Armed forces’ reliance on Global Navigation Satellite System (GNSS) is ubiquitous, depending on positioning, navigation and timing (PNT) data for everything from navigation and positioning of ground vehicles and dismounted ground forces to weapon guidance and synchronizing elements of C4ISR (Communications, Computers, Intelligence, Surveillance, and Reconnaissance). In fact, reliance on PNT technology is embedded in all military operations. This makes the issues facing PNT challenging but crucial. The role of resilient PNT in today’s defense programs is of critical importance to security globally.
Let’s have a look at what is Positioning Navigation and Timing (PNT) all about.
As per the US Department of Transportation: PNT is a combination of three distinct, constituent capabilities:
- Positioning, the ability to accurately and precisely determine one’s location and orientation two-dimensionally (or three-dimensionally when required) referenced to a standard geodetic system (such as World Geodetic System 1984, or WGS84);
- Navigation, the ability to determine current and desired position (relative or absolute) and apply corrections to course, orientation, and speed to attain a desired position anywhere around the world, from sub-surface to surface and from surface to space; and
- Timing, the ability to acquire and maintain accurate and precise time from a standard (Coordinated Universal Time, or UTC), anywhere in the world and within user-defined timeliness parameters. Timing also includes time transfer.
When PNT is used in combination with map data and other information (weather or traffic data, for instance) the result is the most popular and recognizable service–the modern navigation system better known as the Global Positioning System (GPS). Since the development of GPS, PNT based on satellite input has become the cornerstone of critical applications in maritime, aviation, government and defense as well as commercial industry, allowing receivers to determine location to high precision (within a few meters) using time signals transmitted from space. With time and position data, navigation can be provided.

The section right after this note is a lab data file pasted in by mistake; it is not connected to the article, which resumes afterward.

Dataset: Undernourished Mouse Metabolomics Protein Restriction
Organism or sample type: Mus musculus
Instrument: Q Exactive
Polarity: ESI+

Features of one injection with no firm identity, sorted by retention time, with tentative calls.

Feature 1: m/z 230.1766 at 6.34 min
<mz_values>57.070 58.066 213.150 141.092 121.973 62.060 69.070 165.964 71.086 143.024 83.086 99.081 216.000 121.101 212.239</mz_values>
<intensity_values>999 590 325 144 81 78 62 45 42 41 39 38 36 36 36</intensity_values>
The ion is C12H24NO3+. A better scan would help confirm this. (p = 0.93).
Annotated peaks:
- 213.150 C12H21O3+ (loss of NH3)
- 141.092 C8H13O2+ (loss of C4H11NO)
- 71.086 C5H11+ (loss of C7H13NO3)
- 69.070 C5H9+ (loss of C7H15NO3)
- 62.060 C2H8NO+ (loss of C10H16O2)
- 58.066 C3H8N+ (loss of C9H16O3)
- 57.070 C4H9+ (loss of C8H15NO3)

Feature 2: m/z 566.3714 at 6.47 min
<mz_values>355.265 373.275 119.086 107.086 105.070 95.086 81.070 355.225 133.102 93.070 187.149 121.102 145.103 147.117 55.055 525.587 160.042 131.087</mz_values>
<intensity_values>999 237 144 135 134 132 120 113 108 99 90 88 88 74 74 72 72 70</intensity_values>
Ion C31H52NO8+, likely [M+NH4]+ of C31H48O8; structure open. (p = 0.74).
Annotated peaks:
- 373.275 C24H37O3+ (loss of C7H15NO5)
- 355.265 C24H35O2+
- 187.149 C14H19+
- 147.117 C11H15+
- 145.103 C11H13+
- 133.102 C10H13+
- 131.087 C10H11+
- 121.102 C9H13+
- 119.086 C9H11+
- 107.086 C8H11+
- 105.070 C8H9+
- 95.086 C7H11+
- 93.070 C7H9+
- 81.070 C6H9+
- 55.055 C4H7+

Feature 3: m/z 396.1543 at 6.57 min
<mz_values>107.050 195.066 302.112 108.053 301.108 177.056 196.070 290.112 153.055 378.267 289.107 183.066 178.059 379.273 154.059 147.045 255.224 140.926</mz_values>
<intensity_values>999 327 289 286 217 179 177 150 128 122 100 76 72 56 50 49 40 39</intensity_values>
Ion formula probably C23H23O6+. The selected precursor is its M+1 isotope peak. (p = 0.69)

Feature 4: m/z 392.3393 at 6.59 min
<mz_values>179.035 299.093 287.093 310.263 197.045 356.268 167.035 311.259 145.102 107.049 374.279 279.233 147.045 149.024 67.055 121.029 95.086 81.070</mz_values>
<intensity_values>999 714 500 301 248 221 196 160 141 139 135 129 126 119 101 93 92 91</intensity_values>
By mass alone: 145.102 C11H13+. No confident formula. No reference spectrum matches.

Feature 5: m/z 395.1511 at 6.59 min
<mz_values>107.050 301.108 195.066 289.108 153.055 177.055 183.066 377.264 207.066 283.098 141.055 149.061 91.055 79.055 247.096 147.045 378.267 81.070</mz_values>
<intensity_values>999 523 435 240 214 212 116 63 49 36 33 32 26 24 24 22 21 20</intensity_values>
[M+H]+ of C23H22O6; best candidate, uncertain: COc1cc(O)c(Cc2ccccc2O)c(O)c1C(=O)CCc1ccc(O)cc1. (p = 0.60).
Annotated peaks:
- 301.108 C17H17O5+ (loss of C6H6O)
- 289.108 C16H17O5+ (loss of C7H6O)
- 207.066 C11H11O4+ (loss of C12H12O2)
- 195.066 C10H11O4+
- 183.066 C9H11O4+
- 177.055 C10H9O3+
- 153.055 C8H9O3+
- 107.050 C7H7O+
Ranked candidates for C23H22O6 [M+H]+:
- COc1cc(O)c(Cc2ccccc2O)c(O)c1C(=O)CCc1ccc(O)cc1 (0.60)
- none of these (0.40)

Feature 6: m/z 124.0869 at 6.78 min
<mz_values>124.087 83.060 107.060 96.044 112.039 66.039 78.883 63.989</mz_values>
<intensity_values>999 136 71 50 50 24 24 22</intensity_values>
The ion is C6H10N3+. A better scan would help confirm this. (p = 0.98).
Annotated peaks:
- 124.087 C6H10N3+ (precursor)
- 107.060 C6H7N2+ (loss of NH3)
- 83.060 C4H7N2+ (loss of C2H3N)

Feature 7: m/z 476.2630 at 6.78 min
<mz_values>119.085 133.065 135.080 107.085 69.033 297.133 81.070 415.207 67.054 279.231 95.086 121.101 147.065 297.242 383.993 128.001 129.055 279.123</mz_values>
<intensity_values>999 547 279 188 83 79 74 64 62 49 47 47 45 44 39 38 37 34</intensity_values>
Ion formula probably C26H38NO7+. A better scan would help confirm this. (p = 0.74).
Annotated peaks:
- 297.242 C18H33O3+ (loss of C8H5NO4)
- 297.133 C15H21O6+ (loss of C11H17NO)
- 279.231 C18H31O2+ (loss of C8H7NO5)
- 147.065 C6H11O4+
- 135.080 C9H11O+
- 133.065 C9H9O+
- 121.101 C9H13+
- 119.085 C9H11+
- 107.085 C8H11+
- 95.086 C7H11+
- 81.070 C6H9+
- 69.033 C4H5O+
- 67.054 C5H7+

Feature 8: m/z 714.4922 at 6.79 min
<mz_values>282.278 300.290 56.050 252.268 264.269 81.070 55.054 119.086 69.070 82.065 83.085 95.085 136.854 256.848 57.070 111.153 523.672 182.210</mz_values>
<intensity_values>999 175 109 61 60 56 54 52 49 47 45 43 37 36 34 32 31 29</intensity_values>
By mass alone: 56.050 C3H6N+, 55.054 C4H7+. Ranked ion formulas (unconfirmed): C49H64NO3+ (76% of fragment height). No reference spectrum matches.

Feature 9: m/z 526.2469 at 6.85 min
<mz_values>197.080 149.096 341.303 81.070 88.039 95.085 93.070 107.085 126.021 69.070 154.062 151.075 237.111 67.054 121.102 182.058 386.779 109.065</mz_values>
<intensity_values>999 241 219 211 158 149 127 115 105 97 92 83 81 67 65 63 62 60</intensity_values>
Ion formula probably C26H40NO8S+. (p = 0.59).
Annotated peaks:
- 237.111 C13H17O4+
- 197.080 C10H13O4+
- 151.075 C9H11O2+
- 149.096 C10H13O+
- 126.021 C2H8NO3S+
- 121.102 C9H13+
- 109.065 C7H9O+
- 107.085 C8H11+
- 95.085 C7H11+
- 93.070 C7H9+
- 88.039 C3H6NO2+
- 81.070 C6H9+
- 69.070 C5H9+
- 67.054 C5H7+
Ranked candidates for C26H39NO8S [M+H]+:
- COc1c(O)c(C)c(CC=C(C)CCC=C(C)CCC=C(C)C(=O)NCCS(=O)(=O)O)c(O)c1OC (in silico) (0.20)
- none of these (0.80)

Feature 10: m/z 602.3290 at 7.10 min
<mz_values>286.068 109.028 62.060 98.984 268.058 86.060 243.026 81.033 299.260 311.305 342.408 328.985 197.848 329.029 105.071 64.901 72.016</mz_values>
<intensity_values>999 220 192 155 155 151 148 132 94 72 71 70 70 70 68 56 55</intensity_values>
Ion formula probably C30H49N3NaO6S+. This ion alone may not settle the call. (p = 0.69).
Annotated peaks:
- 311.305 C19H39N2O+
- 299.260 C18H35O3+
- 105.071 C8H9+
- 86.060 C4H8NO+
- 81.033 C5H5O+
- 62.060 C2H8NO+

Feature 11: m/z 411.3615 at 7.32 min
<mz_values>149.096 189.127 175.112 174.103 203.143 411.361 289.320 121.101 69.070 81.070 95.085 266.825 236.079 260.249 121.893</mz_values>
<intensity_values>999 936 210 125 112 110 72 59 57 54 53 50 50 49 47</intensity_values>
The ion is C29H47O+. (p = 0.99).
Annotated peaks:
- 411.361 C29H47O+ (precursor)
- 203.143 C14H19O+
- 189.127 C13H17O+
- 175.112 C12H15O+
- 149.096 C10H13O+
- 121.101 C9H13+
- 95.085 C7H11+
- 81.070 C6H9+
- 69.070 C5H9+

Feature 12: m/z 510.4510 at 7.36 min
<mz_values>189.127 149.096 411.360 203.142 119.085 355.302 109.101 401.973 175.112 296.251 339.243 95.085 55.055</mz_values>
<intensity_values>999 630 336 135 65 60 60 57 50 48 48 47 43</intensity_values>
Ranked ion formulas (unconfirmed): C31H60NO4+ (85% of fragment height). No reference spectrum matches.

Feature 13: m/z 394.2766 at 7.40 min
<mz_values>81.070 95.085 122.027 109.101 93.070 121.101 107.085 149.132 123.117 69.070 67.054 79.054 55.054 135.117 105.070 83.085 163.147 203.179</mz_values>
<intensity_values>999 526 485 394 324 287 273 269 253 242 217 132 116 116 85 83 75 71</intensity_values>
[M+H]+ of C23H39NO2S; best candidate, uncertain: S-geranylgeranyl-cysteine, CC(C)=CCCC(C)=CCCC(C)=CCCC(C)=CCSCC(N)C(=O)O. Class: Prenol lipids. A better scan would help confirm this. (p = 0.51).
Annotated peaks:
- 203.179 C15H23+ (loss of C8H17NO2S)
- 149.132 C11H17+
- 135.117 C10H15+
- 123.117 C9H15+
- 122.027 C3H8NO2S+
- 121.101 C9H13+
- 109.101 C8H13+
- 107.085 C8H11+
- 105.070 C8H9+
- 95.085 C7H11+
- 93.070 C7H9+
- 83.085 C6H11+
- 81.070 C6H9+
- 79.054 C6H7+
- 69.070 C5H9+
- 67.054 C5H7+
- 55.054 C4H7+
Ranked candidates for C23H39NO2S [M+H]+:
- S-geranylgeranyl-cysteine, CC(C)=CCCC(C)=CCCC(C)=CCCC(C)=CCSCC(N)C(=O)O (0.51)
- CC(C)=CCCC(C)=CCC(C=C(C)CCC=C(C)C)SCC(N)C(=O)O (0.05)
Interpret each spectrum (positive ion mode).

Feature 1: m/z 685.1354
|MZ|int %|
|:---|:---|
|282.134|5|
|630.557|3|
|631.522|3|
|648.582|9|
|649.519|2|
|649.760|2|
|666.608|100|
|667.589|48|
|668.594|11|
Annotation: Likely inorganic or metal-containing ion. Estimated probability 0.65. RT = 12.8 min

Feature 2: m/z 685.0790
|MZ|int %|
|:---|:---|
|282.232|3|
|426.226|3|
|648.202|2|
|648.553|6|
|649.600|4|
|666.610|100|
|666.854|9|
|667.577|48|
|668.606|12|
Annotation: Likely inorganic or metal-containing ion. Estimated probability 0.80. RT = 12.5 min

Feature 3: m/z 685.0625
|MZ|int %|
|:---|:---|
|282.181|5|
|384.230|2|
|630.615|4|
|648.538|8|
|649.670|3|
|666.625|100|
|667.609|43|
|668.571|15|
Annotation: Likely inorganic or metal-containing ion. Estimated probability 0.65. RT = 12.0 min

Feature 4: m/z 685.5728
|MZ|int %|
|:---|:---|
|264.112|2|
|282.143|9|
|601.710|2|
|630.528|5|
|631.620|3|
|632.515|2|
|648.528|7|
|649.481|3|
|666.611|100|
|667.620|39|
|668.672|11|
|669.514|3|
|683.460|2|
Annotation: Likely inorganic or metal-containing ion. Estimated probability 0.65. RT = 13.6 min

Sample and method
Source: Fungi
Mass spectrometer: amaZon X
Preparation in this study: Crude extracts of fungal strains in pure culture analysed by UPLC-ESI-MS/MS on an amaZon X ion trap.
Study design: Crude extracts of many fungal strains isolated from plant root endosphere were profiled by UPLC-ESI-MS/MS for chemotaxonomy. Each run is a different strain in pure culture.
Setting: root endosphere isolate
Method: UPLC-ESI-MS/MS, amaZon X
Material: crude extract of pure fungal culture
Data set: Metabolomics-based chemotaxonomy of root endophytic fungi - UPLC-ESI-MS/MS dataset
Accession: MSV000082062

Also Read: What is GPS III & how capable it is?
Why is time important in PNT?
Determining a precise position from satellite signals depends on accurately measuring the distances between receiver and satellite, and that depends on very accurate measurement of the radio signal’s travel time from the satellite to the receiver.
What is resilient PNT and why it is important for military missions?
Resilient positioning, navigation and timing (RPNT) is the convergence of traditional positioning, navigation and timing technology with non-traditional and new emerging technology to improve the reliability, performance and safety of mission-critical applications. Resilience offers accurate and trusted time and location information by protecting, authenticating and offering alternatives to existing PNT sources such as GNSS. Traditional PNT devices utilize various alternative internal components to maintain holdover of the PNT data during loss of GNSS input, but are susceptible to drift over time, meaning the information becomes less accurate. Resilient PNT makes PNT applications resilient against GNSS signal interference, jamming and spoofing, issue alerts and provide alternative sources of navigation and positioning, and suitable for operation in GNSS-denied environments. Resilient PNT solutions can be deployed across defense in command centers and on vehicles, ships, aircraft and personnel, where a discrepancy in data accuracy, availability or stability can impact the safety, security and mission success of military operations.
Today’s military communications and information dominance systems rely on available and accurate PNT signals to provide leaders with the information required to make timely and effective decisions. Signals provided by GNSS represent the gold standard in terms of availability and accuracy. However, threats to GNSS affect numerous military defense systems, all of which rely on trusted GNSS for position, navigation and timing: C4ISR systems, signal intelligence applications, mounted navigation units, and/or sensor payloads. For all of these systems a loss of GNSS accessibility and integrity translates directly to degraded operations and can mean the difference between mission success and failure or even life and death.